On Monday, the women of The Talk went make-up free for their entire show. Their guests joined in and all of them spent the length of the episode with minimal hairstyles, natural faces, and robes or towels on. The photos are amazing, but even more importantly, the message this brings to all women is stunning.
Last week, my boyfriend was watching me put my makeup on for work. I thought he was just being a punk, but it turns out he had never watched a woman put on makeup and was confused by such a “ritual”. The more I thought about his observation, the more it made sense. For as long as human history has been on record, women have been altering their appearance with whatever means they had. Ancient Egyptians used kohl to paint their eyelids, women in the European Middle Ages painted their faces to make their skin color look pale, and the Industrial Age made red lipstick a staple for American women. When we look back at the way women used to “beautify”, we are often amazed at the length they would go and the products they would use to fit into the standard of beauty for the time period. And when you think about it, we do the same thing today. Makeup really is just synthetic colors and dyes that we paint on ourselves to enhance our appearance… and when you say it like that, it just sounds silly.
Don’t get me wrong, I cover up the bags under my eyes with concealer, make my eyelashes look longer with mascara, and use bronzer to brighten up my skin. But for every day I wear makeup, there are two days that I don’t. And how I feel stepping out of my house has nothing to do with whether I’m wearing concealer or not. So, this is not a bash on makeup or anyone that uses it; this is me applauding the women of The Talk for opening up the conversation.
And what I honestly think this comes down to is the way we women treat each other. I actually remember the first time I looked at another woman and thought she looked great without feeling jealousy, resentment, or like I was in a competition. I remember that moment because it was in those few seconds that I realized I’d spent my life up until that point comparing myself to other women. It hit me that I could appreciate another woman’s looks without judging her. It was incredibly refreshing to realize I didn’t have to enslave myself to thoughts of a competitive nature. And that’s when my mindset on my relationships with other women changed.. and that’s also when my self-esteem changed.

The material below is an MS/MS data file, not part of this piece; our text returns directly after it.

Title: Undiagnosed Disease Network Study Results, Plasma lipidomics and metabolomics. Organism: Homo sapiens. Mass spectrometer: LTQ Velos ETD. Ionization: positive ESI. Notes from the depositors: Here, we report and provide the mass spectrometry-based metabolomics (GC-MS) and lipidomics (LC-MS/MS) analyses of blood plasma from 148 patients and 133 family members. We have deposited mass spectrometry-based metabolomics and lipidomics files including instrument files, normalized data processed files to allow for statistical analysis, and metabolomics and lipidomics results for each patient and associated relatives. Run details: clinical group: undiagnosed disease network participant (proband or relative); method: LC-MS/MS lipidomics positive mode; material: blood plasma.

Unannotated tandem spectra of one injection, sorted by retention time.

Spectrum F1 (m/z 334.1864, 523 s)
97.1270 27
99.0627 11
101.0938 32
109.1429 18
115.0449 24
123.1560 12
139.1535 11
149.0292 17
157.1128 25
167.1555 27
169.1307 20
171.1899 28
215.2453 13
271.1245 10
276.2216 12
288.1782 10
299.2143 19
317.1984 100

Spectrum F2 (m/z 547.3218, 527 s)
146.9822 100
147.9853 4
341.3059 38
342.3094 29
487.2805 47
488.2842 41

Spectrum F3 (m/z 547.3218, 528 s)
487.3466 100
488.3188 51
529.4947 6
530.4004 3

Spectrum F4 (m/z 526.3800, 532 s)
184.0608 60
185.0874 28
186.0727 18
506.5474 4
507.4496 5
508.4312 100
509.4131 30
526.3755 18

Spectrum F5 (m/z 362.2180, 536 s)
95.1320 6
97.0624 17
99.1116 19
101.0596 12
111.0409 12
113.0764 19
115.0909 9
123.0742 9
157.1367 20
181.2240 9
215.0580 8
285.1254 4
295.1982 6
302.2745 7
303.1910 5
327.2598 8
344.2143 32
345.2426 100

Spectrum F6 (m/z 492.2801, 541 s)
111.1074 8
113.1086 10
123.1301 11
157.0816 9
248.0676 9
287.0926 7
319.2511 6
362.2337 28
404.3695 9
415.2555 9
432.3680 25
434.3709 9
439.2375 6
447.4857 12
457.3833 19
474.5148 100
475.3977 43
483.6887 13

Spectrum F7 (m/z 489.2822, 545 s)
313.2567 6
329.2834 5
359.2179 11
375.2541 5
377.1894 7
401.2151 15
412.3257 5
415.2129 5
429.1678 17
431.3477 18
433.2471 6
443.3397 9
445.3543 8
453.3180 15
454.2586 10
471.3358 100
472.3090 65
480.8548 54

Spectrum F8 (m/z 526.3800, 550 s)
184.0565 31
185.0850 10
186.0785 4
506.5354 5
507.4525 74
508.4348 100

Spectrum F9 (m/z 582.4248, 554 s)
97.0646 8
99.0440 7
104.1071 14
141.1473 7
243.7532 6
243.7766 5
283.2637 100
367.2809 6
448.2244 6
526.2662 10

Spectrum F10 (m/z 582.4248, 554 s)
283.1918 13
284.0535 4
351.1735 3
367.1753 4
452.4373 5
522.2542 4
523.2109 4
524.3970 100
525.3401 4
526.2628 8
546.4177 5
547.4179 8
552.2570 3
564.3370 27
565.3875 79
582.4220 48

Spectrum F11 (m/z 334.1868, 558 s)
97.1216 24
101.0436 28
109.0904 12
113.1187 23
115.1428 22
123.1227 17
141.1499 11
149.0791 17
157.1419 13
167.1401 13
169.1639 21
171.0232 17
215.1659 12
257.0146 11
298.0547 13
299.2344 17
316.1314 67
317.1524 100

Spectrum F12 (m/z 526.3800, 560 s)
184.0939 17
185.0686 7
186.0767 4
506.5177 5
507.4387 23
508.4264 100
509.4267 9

The demeanor of the women on the Talk when they first revealed themselves makeup free shows exactly what I’m talking about. They were a little uncertain and obviously a bit uncomfortable. And as the show went on (and they felt support from the women in the audience), you could see each of them laughing a little bit easier and looking a little more confident. They all looked like a group of friends just hanging out and chatting, like a group of women I could hang out with.
I worked at a salon recently where I was criticized for not caring much about makeup. It actually became an inside joke between myself and my coworkers how my boss just couldn’t accept that I didn’t want to spend large amounts of time on my hair and makeup before coming to work. And at that job and many others, I’ve had women sit in my chair at various ages who were obviously not comfortable in their skin and striving to look like someone they weren’t. I’ve also spent a lot of time mentoring teenage girls struggling with the same problems and trying to find their place. The effects all of this comparison and bashing are absolutely horrifying and sometimes irreparable.
I applaud the women of The Talk for starting a revolution that I hope continues. Real women, real sizes, real stories.. all of us beautiful with or without make-up! :)